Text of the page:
The Surly Bartender is on a short leave of absence from La Cuadra. In place of his usual column, one of America’s greatest voices has agreed to pinch-hit. Joe Bageant suffers no fools and coddles no arrogance. In the course of a story he sits you down, buys you a beer, makes you feel comfortable – then whips out a razor, slashes a wound in your thigh and politely asks you to examine the gash while he sprinkles a bit of salt about its edges. He’s one hell of a talent and we’re proud he’d deign to publish his work with a bunch of grab-ass little punks like us.
“John Raymond Castillo, age 91. Sunrise, January 14, 1917. Sunset, February 1, 2008. He leaves 21 children, 140 grandchildren and 302 great-grandchildren.”
– Obituary announcement on Belize’s LOVE Radio station
“The population of Belize? Officially it’s about 300,000. But if you include all the kids, it’s probably three million.”
– Greg, longtime expatriate American in Belize
Hopkins Village, Belize
The din of squealing, laughing children is the background white noise of the Third World. In Belize, as in most of the Third World, 45% of all people are under the age of 16. About a dozen of that 45% swarm around me as I cut my toenails under the mango tree. A few are picking on the mangy, quarreling dogs but the majority are drawn in close, giving advice about how to cut gnarly, old man type toenails: “Saw dem off wid a file” seems to be the consensus.
What I see are children I help with homework and feed, and admonish about grades, unanxious and reasonably happy little members of the human race. They do not look much like a global migration or crushing planetary population pressure. Yet, they are among the most incredible wave of both ever in human history.
Most families here have five or six kids and their kids will have a similar number. I’ve yet to meet a native of the village who does not think half a dozen is not a nice round number of offspring. My adopted family has six kids and four adults living on a 100 x 300-foot lot. This does not include the Guatemalan family of five living in a rented cabana at one corner of the lot. Assuming all the children reach adulthood and procreate, the tally in ten years will be about 50 people of all ages trying to exist on this square of sewerage soaked sand.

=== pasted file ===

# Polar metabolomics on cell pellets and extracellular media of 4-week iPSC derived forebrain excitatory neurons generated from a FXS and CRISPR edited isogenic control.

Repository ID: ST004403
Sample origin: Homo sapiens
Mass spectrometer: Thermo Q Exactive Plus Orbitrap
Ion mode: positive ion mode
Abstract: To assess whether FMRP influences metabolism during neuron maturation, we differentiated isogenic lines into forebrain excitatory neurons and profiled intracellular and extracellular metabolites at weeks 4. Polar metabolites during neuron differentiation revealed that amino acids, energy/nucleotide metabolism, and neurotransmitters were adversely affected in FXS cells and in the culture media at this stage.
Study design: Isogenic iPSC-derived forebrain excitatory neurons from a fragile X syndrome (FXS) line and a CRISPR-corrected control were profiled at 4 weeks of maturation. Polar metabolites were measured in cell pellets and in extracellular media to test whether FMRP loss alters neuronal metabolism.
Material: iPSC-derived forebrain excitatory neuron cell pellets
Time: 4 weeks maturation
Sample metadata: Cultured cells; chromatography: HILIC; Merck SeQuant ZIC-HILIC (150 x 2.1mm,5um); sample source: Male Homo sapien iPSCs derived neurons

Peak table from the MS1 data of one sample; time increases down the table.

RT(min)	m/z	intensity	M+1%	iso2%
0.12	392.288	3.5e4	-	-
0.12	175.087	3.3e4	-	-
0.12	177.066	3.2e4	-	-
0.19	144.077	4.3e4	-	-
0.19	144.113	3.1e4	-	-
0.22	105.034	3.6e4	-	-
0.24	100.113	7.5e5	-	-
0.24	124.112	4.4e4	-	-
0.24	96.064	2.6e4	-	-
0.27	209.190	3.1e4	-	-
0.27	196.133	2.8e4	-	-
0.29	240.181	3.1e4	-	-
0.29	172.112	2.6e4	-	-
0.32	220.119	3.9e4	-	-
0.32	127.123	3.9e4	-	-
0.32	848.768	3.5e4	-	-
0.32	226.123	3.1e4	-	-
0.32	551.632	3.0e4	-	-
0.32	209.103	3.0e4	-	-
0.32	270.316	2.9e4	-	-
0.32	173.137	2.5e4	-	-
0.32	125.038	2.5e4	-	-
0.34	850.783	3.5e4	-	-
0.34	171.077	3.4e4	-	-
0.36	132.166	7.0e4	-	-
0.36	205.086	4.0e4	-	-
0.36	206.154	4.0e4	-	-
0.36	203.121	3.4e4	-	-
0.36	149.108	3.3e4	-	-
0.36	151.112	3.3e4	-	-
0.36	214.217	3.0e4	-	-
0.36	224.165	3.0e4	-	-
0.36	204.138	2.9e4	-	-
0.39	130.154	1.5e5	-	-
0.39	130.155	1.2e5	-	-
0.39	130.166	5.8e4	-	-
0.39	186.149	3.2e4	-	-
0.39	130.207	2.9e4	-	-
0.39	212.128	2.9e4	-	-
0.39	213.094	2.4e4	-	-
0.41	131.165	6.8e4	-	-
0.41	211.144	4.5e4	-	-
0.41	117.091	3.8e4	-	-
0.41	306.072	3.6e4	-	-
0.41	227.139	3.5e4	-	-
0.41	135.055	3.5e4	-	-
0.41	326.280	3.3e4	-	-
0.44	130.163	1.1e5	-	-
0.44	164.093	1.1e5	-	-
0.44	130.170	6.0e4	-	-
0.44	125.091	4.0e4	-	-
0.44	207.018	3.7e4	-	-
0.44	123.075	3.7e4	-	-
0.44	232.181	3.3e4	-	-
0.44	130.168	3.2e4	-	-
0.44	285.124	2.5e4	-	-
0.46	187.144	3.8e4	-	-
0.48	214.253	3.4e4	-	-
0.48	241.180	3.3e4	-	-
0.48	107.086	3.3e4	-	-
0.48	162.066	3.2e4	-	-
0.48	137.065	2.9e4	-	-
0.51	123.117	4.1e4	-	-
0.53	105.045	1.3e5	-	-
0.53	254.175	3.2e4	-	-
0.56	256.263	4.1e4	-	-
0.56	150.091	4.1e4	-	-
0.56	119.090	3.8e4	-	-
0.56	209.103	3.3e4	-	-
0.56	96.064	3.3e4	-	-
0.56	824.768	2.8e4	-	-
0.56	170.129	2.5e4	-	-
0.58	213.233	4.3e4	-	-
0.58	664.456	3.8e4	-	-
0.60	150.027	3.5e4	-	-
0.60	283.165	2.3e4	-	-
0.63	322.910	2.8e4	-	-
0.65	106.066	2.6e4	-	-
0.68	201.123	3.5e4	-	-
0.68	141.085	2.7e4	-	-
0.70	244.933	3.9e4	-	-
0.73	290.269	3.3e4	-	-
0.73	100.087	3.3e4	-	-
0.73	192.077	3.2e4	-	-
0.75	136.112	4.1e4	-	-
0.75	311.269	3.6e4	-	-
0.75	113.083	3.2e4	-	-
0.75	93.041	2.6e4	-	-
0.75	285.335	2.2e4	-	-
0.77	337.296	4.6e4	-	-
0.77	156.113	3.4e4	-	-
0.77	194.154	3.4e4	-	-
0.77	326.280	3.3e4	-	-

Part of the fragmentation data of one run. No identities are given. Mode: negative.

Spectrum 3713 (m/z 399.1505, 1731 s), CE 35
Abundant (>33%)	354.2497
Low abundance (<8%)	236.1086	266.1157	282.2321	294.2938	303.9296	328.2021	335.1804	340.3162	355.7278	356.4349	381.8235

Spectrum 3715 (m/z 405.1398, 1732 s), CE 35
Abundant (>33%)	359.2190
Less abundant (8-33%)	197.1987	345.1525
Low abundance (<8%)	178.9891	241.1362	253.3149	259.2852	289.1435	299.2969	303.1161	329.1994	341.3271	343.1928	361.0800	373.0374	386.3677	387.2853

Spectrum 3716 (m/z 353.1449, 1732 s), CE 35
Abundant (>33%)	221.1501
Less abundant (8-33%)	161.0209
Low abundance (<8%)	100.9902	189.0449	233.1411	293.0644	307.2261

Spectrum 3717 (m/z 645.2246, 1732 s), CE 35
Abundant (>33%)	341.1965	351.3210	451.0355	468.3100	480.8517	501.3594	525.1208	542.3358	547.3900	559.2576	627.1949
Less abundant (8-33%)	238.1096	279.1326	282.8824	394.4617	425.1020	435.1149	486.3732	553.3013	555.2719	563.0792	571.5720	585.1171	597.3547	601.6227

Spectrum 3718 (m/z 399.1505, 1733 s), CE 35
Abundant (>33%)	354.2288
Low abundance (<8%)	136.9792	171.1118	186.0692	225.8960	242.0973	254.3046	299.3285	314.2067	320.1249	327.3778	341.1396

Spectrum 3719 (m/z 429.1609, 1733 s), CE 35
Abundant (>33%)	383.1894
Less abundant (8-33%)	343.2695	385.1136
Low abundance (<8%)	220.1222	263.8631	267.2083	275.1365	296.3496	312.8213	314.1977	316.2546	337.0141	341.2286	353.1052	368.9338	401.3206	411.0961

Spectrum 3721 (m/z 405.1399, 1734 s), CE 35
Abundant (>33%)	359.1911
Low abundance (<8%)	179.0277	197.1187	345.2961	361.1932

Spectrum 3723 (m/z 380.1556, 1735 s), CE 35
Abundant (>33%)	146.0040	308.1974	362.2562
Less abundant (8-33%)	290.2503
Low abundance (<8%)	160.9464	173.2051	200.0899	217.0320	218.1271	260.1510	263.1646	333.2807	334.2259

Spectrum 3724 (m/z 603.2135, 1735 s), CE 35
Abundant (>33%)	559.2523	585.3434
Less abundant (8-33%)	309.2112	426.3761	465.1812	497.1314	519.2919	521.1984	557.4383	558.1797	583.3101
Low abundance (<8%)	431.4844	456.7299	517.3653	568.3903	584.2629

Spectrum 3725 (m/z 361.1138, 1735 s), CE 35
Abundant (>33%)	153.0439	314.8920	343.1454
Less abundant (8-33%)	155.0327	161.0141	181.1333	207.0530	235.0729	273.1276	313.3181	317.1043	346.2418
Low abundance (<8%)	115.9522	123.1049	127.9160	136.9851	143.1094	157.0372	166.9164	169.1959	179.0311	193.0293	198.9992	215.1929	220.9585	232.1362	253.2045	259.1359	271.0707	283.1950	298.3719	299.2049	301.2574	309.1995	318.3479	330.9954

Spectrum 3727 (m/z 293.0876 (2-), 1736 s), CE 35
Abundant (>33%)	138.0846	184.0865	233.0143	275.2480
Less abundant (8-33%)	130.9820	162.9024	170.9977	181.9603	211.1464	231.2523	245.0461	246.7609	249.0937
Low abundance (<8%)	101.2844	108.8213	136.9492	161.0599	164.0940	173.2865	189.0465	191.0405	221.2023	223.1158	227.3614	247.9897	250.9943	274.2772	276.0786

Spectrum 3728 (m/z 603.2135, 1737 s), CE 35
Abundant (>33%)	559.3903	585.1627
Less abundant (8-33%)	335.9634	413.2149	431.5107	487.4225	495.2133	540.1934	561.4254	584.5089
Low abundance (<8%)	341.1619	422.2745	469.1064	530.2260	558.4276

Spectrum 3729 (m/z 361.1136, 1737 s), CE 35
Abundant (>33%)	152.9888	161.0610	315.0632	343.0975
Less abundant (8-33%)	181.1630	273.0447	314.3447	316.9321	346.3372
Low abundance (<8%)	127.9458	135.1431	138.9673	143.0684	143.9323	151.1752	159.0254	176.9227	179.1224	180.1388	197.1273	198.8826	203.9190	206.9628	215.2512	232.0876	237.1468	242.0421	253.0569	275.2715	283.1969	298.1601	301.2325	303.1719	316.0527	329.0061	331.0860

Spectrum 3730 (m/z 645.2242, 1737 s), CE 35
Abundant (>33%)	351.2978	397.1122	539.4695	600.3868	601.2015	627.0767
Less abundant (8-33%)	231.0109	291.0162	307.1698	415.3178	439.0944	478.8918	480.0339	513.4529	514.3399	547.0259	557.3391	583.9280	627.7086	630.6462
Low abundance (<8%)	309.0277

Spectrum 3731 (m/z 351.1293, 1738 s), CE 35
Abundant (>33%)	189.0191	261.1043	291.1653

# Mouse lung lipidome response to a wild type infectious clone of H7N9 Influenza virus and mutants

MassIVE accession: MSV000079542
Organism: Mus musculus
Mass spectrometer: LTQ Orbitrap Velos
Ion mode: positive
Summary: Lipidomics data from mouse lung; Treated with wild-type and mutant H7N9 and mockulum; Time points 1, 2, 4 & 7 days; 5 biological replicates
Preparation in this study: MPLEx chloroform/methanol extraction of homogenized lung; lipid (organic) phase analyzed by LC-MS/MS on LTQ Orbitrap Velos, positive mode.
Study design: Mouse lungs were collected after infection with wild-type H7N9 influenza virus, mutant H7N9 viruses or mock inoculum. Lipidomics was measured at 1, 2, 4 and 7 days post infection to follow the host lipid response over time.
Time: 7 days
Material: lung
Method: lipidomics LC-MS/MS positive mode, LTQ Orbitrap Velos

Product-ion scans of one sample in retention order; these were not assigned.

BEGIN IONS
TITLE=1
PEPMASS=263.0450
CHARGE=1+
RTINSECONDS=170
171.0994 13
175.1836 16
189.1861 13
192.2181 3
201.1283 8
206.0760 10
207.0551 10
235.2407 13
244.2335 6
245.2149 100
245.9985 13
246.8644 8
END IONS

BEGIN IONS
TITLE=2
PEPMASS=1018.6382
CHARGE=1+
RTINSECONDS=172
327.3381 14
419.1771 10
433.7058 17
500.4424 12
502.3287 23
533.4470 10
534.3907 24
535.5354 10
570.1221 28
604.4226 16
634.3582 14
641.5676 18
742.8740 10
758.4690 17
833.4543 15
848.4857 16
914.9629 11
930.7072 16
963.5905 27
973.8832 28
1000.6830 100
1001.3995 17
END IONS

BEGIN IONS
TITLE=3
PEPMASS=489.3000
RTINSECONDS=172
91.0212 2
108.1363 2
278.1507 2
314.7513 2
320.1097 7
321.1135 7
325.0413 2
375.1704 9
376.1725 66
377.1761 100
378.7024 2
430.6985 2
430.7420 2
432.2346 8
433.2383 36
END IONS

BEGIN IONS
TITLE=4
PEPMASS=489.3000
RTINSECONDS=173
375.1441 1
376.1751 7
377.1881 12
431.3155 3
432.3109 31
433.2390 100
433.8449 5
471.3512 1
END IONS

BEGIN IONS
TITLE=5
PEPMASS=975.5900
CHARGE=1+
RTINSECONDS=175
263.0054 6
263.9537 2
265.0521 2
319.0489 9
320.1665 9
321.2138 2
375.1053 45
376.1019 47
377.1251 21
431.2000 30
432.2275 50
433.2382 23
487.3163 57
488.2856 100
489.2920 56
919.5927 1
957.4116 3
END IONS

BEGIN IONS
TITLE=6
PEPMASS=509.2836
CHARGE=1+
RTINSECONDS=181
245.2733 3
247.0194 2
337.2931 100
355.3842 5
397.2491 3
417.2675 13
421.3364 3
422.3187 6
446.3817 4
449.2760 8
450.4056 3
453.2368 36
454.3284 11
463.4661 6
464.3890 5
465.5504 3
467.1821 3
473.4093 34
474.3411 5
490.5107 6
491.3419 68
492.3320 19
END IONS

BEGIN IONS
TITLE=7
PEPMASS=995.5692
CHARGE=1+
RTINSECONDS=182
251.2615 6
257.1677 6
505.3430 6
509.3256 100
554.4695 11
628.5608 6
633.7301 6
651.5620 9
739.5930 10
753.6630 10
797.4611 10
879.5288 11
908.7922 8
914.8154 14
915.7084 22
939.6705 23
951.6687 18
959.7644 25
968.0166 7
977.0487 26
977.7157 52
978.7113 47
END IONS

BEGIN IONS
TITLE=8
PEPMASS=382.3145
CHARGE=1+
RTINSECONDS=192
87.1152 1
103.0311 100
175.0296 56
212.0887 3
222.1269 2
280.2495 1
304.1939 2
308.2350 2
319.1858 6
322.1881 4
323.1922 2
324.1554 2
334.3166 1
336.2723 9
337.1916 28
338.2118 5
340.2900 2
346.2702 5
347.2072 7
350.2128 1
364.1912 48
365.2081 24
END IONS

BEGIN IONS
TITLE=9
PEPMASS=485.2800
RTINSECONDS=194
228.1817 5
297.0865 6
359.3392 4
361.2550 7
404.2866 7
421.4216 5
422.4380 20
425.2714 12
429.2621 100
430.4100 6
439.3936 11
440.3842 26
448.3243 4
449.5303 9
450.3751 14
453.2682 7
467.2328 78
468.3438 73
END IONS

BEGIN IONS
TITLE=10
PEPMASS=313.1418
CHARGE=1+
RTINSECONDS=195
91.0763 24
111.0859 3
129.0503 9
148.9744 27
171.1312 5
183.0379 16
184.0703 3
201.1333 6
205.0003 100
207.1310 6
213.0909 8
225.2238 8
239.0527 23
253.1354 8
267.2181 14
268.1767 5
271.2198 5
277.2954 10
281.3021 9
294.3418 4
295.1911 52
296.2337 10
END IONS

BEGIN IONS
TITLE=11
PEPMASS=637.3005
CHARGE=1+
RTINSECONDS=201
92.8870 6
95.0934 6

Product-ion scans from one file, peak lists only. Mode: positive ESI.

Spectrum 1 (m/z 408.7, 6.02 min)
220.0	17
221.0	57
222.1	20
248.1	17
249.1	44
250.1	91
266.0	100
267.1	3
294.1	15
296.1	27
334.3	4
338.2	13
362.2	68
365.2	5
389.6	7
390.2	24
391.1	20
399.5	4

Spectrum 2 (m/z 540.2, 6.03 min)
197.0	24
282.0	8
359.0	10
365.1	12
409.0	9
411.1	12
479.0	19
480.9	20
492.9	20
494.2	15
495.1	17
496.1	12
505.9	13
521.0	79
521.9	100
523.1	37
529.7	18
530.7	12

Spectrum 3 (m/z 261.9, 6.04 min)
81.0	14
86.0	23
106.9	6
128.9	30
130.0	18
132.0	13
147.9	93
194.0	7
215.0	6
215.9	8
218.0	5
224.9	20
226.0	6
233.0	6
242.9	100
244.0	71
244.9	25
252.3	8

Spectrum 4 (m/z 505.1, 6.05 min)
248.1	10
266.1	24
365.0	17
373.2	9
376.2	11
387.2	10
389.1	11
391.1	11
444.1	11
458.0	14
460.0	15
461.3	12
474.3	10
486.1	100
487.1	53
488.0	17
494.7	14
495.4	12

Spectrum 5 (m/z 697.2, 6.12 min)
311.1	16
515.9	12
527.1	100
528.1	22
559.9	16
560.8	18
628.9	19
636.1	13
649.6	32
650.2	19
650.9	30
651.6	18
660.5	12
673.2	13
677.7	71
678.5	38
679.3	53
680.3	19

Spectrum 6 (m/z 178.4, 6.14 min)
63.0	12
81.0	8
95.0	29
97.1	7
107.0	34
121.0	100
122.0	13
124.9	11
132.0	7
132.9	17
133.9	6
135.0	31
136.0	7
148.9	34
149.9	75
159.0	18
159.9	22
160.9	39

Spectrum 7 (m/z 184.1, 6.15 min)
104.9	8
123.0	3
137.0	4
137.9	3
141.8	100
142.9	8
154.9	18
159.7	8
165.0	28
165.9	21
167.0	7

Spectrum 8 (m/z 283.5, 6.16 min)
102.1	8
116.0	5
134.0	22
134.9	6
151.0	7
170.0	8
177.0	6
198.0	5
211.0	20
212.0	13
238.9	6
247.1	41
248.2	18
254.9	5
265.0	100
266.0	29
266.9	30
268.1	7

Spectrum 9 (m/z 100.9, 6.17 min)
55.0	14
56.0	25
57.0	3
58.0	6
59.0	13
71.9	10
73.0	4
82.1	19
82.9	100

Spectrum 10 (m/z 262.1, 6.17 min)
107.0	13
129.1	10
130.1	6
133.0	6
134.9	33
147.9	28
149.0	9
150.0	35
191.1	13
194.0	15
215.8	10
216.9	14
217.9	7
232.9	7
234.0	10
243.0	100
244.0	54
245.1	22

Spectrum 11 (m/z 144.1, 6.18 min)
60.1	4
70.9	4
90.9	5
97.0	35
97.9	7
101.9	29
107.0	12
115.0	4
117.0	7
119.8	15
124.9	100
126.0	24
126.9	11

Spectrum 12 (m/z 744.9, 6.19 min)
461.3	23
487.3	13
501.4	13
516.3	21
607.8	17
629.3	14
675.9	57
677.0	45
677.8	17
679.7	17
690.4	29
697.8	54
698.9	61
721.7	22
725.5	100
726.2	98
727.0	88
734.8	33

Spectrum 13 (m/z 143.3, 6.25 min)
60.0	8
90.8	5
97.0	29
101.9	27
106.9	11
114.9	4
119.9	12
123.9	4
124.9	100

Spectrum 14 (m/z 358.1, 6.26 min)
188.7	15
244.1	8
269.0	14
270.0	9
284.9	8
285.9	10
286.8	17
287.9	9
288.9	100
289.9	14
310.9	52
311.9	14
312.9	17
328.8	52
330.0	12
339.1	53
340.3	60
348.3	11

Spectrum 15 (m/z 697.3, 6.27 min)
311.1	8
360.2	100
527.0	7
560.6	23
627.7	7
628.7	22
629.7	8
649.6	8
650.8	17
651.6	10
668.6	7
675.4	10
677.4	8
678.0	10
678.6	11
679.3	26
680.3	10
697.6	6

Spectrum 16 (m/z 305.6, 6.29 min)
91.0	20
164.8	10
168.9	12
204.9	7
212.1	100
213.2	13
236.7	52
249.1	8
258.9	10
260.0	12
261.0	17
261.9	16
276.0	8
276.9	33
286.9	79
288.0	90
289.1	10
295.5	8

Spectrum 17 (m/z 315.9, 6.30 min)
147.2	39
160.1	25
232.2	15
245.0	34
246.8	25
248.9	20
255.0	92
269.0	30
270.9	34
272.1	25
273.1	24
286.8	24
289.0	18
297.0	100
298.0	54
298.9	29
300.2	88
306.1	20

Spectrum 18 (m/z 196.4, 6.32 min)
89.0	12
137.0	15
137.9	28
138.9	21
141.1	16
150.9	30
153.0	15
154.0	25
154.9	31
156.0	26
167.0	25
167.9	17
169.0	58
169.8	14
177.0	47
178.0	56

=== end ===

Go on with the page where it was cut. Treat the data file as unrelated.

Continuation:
But oh, were it that bright a future. As adults with families, these kids won’t even have this spot on which to live at all, much less live as well as they live now. The resorts and condo rackets out of Canada, South Africa and the U.S. are buying up these small plots. Unschooled in western financial concepts and janked by the developers’ offers of more money than they have ever seen in their lives, locals sell. Usually they are broke within a year. In any case their semi-literate children will join the next generation’s issuance of dispossessed poverty stricken young adults headed for elsewhere. Just what the world does not need, not here in Central America, not in the Middle East, not in Latin America or the U.S. But that’s what we’ve got and that’s what we are going to get a lot more of.
Population growth is the rhino in the playpen, the root cause of our approaching eco-disaster that no one honestly talks about. On the left we get an onslaught of information about what we must and must not do to prevent climate change. Good Democrats get Al Gore’s advice, which somehow never mentions the corporations doing the damage. And all of America gets feel-good electric car ads – buy your way out of the problem, or at least your guilt if you happen to have any. But nowhere do we get an honest discussion about population growth. If you care to, argue that climate change may or may not destroy us. But uncontrolled population growth is guaranteed to do the job. As an old Idaho rancher told me, “You can’t run a hundred head of cattle on half an acre.”
Most of the developed world remains clueless as to how all this will affect their own lives. But Americans in particular cannot get their head around the impact these billions will have on the lifestyles they are driven like rats in hell to sustain. About half of Americans . . . .